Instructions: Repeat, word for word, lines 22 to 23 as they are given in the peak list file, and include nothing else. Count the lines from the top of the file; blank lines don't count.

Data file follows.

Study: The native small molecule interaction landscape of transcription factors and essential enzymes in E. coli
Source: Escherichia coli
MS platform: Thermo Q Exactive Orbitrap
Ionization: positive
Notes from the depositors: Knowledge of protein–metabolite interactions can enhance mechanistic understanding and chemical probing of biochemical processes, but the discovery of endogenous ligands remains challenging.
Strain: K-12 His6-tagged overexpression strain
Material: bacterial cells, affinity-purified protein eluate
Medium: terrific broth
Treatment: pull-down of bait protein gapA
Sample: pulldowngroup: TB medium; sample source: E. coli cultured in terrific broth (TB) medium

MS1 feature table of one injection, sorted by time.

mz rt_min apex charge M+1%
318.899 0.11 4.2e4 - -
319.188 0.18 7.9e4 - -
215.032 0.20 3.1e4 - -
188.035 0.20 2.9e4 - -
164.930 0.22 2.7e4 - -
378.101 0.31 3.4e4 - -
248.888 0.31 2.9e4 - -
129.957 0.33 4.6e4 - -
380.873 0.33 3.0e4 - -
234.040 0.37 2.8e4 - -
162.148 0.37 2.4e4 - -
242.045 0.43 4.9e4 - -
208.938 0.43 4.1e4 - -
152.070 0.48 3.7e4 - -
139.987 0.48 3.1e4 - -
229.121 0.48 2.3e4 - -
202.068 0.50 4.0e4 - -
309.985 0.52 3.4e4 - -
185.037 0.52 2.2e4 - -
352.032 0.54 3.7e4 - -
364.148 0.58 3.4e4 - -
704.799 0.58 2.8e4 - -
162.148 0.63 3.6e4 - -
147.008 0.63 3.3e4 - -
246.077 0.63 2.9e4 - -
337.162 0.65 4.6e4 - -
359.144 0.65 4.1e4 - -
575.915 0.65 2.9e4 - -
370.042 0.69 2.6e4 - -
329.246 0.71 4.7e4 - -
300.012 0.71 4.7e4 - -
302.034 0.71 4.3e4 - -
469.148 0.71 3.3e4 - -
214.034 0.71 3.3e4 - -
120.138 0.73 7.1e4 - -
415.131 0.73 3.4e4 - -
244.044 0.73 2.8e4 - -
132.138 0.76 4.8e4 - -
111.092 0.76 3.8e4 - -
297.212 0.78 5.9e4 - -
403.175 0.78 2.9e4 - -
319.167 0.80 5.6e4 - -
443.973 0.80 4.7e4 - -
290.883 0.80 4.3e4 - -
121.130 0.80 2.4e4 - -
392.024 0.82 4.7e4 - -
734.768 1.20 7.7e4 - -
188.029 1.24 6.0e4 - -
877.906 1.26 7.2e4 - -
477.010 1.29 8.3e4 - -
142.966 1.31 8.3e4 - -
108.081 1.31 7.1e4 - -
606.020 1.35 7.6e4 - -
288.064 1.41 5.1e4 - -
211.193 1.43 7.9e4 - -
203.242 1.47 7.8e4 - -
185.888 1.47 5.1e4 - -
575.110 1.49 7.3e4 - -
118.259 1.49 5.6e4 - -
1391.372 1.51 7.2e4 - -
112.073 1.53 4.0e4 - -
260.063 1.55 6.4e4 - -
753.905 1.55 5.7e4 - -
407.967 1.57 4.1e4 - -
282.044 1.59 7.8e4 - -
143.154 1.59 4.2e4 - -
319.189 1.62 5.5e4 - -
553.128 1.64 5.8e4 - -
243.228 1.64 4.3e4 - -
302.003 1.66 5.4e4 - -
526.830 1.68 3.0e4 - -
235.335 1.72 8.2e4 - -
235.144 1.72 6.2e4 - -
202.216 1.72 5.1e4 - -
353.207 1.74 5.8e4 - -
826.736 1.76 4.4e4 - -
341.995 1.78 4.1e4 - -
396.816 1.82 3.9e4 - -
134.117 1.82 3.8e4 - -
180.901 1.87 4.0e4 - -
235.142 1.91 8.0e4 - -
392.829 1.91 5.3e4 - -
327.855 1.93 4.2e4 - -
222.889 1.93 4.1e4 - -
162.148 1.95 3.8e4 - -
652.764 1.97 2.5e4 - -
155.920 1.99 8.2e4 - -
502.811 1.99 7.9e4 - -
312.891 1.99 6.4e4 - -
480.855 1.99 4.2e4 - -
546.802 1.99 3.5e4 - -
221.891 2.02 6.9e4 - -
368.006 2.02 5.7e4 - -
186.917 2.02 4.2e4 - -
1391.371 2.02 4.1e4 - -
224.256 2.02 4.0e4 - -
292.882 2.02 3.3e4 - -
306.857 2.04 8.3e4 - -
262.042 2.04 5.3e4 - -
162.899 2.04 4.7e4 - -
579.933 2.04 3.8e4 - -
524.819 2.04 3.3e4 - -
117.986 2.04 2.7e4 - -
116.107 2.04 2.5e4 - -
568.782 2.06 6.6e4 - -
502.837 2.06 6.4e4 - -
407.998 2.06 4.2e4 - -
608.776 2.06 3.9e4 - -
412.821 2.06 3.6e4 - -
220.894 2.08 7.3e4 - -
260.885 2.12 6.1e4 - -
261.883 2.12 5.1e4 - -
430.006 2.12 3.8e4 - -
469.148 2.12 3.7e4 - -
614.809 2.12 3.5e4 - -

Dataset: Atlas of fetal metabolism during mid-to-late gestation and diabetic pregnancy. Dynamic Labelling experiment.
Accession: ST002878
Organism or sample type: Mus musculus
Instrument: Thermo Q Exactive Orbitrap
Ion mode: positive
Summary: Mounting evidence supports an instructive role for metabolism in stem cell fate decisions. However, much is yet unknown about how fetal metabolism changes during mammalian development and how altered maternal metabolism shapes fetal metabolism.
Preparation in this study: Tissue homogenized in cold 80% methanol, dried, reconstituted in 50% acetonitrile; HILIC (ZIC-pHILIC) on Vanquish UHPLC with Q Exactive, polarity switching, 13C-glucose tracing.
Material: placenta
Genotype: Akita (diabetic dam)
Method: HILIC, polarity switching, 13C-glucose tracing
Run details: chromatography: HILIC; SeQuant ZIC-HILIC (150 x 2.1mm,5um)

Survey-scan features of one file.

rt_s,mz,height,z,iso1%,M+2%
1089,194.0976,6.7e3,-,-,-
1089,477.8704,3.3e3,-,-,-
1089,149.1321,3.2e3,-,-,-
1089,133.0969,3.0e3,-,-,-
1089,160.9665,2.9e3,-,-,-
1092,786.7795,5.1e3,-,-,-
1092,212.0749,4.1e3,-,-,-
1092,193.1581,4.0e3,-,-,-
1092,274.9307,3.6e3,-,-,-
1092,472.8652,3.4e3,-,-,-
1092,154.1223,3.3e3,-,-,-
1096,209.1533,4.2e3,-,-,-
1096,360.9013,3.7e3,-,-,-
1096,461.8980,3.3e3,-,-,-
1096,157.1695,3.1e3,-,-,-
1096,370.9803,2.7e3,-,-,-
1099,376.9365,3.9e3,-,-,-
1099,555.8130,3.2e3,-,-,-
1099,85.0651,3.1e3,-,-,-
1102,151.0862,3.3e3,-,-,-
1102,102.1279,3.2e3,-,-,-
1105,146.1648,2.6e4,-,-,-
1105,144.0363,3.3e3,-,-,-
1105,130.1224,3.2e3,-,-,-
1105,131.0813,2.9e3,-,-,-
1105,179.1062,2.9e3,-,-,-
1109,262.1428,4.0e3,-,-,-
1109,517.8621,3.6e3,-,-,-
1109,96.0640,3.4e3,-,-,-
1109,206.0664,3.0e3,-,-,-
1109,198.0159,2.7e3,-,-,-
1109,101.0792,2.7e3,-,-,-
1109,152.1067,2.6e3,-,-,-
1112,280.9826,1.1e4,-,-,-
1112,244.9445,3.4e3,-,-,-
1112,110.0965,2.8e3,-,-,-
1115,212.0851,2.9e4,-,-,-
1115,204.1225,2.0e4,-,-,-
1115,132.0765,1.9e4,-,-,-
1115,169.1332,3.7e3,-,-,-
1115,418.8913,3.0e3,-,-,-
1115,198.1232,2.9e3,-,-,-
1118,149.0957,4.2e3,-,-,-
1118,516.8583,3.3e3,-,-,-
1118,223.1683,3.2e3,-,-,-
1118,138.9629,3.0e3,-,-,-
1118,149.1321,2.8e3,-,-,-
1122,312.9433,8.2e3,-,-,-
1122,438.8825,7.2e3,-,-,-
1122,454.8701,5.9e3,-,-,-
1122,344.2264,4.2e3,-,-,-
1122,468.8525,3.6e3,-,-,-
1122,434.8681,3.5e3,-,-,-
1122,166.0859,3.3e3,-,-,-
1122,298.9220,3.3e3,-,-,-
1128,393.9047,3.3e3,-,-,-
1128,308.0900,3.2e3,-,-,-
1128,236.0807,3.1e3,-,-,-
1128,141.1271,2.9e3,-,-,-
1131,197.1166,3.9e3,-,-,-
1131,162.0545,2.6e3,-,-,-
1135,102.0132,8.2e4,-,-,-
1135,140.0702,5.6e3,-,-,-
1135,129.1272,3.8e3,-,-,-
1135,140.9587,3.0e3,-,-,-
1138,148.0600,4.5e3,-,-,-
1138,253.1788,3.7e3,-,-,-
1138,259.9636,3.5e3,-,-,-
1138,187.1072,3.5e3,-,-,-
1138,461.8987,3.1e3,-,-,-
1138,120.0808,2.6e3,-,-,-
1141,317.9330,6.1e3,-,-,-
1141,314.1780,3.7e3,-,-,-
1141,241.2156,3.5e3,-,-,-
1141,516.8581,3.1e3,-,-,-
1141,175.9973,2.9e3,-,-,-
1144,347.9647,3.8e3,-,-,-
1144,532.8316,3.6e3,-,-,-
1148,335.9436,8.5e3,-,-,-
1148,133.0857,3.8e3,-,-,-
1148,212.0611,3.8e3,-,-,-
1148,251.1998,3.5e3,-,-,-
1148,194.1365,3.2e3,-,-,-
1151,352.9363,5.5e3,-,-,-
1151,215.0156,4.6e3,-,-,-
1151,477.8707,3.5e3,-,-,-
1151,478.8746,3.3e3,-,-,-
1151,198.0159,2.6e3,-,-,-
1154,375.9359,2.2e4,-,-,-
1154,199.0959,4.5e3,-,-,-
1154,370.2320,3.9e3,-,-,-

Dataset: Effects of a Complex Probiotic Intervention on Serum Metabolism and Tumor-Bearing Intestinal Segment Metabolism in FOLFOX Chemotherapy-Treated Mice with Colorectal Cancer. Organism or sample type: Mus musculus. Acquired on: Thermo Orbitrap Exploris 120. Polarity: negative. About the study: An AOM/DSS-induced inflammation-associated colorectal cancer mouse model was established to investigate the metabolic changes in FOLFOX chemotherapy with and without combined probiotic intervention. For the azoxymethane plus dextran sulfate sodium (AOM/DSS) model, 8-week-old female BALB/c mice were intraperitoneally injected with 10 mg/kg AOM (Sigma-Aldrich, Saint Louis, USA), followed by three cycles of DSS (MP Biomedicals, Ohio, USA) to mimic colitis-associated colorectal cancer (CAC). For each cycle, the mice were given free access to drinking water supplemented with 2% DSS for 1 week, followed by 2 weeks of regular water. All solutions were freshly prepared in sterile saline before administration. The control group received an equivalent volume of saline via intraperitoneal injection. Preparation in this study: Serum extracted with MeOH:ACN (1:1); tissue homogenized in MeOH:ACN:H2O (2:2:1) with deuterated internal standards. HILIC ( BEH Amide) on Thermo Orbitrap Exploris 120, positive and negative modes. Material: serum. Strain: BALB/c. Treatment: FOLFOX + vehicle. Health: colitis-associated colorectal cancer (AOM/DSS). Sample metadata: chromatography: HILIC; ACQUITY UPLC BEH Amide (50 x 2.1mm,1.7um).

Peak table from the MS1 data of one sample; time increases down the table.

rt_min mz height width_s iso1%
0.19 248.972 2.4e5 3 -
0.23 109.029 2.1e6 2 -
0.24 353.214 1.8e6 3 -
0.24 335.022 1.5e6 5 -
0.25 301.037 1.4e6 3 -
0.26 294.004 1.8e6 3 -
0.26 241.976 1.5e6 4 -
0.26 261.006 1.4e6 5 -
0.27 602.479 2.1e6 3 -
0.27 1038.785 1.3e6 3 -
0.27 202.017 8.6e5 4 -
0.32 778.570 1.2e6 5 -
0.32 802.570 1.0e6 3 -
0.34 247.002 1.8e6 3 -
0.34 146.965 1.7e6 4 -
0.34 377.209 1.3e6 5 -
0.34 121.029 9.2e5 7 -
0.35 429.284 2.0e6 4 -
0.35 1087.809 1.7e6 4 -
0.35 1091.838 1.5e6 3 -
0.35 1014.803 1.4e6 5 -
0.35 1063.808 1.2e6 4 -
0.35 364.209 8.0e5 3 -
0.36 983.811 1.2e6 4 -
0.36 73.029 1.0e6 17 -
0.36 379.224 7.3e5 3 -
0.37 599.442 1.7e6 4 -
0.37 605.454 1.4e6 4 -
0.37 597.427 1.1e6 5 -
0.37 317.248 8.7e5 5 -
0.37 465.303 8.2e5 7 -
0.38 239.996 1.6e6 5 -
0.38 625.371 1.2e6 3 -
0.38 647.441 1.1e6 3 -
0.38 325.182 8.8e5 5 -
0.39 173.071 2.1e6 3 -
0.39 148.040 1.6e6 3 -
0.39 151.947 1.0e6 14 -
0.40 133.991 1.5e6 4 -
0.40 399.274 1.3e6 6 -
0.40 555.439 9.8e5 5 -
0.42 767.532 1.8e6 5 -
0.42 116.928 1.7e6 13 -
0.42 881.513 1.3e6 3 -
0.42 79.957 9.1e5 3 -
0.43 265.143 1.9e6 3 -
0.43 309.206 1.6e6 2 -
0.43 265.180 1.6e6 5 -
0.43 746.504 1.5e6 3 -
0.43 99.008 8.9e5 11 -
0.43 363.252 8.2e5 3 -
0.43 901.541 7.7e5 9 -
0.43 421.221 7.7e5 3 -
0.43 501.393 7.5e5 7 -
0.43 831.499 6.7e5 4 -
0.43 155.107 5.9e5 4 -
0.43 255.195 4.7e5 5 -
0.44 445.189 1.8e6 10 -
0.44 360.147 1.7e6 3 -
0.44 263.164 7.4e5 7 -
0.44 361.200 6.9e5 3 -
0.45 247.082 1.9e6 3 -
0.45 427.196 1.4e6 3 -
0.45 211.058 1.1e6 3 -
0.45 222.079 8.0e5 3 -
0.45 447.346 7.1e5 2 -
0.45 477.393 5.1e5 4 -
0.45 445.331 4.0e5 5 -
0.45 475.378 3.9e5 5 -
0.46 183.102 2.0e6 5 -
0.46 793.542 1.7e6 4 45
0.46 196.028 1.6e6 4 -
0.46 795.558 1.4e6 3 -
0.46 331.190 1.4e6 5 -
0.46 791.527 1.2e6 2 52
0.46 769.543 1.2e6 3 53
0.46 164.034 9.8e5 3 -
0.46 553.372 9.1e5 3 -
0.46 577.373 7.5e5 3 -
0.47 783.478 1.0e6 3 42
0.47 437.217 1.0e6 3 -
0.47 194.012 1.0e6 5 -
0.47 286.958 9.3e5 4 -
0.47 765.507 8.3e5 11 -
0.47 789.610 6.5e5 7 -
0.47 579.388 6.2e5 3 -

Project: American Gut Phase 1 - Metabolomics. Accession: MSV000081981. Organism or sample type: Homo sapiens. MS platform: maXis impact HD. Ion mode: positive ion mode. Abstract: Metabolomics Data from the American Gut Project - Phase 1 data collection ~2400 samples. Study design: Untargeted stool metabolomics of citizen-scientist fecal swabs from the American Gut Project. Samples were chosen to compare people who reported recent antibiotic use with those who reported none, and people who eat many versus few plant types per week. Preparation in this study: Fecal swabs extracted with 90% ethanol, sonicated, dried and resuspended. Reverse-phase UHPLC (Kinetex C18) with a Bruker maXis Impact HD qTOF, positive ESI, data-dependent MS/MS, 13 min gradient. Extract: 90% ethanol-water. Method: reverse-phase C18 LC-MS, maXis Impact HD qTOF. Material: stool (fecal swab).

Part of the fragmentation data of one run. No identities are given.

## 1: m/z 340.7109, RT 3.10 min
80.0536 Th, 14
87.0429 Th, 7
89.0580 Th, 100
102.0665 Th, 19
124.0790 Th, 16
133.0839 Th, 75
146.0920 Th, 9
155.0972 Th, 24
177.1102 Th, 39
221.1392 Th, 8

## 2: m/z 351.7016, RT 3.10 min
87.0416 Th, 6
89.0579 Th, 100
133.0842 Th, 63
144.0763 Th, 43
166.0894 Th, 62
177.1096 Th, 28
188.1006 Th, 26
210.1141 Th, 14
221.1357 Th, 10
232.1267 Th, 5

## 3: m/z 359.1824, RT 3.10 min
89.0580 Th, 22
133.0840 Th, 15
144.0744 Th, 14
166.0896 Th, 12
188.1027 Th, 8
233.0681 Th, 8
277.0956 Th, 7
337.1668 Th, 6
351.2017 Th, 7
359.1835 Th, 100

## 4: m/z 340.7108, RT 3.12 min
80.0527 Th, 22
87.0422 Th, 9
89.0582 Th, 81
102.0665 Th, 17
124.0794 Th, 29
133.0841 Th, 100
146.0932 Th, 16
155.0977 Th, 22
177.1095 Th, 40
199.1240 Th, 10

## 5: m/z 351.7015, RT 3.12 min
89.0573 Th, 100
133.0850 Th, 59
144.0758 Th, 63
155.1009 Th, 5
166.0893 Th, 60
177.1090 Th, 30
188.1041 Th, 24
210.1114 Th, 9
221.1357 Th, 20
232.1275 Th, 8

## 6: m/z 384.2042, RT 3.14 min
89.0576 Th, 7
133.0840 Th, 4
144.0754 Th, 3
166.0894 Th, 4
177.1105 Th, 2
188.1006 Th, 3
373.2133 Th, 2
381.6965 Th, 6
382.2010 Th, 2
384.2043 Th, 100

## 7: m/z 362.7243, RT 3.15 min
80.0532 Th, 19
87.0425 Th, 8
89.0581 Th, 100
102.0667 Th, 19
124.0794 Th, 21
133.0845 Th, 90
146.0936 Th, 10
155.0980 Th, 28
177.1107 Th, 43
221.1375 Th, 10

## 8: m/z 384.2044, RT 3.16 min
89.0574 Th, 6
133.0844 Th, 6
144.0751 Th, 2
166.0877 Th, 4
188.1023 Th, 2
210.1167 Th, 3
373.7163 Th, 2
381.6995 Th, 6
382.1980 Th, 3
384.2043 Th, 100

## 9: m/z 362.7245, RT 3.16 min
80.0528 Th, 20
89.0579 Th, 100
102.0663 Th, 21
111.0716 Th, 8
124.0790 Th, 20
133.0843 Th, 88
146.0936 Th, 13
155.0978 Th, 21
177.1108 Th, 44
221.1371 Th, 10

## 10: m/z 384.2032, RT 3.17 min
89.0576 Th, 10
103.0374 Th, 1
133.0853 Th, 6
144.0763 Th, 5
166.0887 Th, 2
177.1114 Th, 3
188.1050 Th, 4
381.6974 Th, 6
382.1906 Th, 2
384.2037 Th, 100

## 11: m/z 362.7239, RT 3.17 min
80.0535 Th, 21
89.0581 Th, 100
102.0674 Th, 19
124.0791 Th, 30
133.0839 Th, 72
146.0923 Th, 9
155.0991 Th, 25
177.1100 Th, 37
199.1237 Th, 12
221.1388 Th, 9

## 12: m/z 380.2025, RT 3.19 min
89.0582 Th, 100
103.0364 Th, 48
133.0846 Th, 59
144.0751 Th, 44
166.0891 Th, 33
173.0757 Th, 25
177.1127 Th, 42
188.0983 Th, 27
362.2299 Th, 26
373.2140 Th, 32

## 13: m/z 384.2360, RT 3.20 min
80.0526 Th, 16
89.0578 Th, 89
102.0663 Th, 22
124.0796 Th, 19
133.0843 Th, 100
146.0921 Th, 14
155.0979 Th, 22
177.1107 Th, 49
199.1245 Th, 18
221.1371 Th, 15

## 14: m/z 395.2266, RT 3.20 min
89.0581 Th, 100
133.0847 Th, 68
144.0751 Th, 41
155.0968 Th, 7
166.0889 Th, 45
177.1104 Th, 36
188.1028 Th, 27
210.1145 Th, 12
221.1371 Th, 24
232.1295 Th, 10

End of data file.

234.040 0.37 2.8e4 - -
162.148 0.37 2.4e4 - -